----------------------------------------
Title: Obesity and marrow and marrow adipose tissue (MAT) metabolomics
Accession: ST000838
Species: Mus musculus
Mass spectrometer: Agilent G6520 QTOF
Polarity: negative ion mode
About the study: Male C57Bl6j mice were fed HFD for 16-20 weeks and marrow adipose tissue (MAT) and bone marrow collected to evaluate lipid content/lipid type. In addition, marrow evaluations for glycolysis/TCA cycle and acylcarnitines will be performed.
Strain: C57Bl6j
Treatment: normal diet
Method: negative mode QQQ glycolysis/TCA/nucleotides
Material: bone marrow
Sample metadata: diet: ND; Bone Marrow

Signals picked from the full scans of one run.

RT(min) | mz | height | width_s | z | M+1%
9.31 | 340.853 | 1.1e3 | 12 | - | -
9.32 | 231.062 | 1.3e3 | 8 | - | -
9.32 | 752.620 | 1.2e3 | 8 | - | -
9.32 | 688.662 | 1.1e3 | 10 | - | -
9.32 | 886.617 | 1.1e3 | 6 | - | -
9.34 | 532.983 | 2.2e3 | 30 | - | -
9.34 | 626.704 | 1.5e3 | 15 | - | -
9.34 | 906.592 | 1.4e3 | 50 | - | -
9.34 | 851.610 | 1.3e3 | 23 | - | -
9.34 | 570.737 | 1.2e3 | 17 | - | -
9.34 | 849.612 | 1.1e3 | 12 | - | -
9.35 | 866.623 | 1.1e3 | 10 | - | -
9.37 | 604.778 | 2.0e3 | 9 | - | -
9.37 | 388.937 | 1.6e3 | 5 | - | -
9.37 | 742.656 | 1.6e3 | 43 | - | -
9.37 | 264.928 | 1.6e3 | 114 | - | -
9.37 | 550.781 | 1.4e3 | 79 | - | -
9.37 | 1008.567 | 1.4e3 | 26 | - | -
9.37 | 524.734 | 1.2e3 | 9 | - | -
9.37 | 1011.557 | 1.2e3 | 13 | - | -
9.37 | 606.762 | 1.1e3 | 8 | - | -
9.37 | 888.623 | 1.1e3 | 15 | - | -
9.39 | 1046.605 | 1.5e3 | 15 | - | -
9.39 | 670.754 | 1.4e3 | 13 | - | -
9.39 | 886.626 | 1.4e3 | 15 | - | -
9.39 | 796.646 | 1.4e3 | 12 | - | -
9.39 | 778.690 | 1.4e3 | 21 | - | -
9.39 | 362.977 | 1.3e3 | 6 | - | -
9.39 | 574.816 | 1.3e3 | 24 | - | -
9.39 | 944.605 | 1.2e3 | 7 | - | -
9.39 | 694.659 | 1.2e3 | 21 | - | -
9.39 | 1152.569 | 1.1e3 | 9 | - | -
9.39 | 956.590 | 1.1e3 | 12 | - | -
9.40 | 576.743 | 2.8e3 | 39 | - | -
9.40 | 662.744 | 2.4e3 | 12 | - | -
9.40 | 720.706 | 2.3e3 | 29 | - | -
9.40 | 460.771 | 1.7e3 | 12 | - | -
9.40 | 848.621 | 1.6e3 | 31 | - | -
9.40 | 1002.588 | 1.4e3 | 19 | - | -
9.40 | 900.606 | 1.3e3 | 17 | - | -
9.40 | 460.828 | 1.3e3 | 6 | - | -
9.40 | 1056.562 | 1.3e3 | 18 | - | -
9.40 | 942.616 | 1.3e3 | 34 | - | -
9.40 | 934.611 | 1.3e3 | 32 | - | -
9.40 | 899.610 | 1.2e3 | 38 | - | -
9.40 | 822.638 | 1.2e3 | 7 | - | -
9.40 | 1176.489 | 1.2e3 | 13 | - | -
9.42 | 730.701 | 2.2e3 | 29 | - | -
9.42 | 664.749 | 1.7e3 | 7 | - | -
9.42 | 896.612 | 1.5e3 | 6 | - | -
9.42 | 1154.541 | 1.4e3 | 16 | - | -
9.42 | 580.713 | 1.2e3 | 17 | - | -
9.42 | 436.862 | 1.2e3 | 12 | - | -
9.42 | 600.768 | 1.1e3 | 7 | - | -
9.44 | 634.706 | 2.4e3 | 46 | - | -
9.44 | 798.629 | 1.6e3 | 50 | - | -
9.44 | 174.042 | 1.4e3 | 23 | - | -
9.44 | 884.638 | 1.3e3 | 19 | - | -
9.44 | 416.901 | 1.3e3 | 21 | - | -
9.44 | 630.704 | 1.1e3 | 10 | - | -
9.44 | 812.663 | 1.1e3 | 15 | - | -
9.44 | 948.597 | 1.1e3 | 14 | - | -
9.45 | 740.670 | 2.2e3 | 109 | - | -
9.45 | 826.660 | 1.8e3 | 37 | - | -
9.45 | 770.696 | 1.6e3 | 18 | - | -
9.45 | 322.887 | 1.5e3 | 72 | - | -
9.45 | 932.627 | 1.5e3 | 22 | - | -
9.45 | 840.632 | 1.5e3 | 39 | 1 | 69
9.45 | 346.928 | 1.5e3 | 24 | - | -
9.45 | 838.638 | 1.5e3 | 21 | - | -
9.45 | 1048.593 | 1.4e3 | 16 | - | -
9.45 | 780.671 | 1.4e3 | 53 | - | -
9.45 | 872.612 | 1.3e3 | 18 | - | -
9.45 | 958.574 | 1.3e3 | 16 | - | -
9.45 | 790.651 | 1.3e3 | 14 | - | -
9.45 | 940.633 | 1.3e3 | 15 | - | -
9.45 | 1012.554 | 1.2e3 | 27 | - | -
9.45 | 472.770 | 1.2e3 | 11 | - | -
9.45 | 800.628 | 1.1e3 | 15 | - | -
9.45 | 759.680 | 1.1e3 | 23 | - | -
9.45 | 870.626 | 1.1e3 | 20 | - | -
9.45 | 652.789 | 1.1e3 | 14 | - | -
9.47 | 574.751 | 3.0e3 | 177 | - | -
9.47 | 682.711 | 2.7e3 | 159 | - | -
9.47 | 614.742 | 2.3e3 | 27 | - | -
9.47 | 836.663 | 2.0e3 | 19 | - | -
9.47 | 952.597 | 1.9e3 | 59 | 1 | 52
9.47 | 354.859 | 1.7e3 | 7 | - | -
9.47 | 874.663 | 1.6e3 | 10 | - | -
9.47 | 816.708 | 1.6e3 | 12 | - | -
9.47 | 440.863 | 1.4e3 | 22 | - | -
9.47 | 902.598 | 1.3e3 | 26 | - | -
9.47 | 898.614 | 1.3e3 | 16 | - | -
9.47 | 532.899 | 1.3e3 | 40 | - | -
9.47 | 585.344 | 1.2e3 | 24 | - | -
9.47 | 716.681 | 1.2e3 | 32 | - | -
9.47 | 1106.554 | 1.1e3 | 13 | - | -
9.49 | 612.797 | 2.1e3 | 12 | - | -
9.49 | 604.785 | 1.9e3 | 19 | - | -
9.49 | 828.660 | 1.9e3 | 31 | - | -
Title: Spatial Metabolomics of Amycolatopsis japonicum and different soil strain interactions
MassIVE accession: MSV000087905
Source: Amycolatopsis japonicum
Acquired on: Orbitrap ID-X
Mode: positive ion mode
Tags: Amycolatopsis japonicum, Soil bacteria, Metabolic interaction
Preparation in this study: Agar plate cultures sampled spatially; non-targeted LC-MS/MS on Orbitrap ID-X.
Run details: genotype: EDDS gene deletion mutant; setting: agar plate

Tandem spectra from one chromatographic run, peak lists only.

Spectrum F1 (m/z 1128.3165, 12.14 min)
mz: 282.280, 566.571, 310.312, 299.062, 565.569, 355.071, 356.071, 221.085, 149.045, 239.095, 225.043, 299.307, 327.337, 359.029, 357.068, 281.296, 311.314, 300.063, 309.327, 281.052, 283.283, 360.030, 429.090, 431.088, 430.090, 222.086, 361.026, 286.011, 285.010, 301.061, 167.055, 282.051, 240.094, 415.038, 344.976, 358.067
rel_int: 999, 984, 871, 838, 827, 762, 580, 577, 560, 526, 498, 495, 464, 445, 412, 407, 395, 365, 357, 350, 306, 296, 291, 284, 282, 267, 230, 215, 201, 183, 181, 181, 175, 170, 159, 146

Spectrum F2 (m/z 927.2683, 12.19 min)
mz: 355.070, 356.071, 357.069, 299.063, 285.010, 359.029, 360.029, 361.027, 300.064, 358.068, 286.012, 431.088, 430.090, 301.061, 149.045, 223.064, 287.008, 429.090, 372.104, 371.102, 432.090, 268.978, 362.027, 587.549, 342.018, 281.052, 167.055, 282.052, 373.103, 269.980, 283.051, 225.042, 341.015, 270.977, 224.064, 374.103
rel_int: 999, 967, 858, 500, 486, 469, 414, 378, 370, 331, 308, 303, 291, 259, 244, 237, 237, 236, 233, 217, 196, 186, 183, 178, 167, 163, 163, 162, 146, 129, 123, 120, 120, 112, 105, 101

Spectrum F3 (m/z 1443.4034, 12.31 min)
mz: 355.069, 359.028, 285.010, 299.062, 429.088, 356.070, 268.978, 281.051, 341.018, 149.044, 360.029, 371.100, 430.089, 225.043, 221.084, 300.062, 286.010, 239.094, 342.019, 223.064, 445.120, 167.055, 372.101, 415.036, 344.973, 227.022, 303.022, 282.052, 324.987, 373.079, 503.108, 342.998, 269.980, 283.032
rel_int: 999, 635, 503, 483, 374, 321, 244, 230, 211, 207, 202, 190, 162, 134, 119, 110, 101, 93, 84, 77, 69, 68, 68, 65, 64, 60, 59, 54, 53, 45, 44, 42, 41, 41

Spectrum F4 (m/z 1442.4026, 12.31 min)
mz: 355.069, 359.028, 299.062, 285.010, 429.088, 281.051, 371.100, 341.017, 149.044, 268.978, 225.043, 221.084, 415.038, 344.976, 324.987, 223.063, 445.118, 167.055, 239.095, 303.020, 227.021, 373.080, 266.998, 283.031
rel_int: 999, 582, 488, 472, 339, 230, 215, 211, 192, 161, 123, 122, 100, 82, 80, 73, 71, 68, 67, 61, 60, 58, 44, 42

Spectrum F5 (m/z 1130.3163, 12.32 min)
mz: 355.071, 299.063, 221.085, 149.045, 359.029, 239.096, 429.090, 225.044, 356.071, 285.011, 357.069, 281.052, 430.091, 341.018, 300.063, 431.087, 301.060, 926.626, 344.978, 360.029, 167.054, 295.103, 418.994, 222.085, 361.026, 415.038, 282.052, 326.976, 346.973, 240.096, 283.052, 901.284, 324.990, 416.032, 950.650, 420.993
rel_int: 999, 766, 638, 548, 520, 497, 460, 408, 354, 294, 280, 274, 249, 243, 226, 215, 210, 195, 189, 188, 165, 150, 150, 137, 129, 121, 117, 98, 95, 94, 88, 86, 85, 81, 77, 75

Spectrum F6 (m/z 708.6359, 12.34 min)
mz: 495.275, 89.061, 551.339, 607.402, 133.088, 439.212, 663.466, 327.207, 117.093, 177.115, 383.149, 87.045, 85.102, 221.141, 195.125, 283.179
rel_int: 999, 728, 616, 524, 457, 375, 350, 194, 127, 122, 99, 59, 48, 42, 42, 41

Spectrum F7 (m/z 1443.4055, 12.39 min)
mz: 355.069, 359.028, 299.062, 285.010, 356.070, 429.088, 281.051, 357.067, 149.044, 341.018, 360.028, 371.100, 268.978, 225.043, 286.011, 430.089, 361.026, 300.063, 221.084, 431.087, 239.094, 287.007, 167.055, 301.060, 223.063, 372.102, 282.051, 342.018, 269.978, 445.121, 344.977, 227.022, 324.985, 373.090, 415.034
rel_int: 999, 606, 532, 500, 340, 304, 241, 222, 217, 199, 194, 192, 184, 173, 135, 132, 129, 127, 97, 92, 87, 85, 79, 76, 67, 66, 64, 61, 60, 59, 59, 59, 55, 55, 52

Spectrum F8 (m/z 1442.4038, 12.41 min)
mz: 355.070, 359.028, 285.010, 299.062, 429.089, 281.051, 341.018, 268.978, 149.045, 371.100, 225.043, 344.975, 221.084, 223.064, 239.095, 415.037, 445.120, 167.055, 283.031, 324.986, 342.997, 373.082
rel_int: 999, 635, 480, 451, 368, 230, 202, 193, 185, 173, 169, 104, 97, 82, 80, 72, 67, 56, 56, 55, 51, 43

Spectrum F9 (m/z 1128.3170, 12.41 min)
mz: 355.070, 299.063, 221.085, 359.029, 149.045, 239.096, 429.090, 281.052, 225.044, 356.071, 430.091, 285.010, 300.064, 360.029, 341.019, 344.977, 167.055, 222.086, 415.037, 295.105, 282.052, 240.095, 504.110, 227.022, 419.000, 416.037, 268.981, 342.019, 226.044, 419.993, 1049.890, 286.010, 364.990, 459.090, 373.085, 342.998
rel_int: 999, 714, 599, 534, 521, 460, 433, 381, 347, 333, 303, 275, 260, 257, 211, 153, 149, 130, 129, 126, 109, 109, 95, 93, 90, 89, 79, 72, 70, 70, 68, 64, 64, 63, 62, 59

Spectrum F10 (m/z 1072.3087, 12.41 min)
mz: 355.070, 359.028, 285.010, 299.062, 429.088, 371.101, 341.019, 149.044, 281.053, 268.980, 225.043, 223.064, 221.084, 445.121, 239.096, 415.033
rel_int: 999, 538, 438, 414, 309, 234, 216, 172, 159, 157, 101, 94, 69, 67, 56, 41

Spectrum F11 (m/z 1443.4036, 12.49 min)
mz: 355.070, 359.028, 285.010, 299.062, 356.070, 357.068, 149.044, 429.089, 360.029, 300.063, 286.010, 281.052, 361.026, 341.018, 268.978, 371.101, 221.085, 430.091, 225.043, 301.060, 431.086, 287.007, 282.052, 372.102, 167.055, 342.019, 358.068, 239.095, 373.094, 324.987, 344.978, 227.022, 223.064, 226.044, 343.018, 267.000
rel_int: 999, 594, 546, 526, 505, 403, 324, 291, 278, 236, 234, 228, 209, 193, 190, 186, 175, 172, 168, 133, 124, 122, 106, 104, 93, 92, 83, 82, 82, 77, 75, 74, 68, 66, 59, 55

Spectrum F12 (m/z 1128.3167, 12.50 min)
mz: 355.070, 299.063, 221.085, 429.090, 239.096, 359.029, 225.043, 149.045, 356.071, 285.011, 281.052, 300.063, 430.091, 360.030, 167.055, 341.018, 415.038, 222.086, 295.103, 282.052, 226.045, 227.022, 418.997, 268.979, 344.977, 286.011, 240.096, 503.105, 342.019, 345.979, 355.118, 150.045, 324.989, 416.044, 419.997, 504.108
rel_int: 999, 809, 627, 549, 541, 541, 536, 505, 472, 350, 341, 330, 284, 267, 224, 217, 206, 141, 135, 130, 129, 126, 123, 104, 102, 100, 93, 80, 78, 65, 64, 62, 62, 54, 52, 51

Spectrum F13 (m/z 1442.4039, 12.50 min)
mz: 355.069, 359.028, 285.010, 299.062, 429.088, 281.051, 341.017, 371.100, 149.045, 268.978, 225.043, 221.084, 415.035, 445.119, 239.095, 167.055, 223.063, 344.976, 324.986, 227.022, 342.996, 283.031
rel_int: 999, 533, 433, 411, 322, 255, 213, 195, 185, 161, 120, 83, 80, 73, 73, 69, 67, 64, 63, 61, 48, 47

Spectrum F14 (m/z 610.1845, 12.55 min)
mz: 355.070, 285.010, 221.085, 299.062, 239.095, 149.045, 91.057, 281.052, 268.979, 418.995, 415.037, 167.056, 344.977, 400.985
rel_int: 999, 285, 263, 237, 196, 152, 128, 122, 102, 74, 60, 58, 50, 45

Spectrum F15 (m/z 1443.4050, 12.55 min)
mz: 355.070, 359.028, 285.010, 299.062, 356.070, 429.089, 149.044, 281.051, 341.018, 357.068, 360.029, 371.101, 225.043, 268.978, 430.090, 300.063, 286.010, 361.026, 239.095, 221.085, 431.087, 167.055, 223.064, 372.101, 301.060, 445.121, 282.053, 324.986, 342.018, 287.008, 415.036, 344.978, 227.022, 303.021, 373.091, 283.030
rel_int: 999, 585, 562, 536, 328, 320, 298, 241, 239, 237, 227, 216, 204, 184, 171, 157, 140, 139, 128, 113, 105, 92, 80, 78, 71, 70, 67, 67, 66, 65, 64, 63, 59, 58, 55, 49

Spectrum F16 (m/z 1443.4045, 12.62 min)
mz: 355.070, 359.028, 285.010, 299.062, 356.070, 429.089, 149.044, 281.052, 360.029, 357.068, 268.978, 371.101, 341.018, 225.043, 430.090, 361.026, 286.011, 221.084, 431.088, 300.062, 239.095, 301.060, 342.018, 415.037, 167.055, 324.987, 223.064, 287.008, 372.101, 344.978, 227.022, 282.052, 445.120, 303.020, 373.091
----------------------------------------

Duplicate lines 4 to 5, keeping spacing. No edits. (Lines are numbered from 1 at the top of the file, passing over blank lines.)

Mass spectrometer: Agilent G6520 QTOF
Polarity: negative ion mode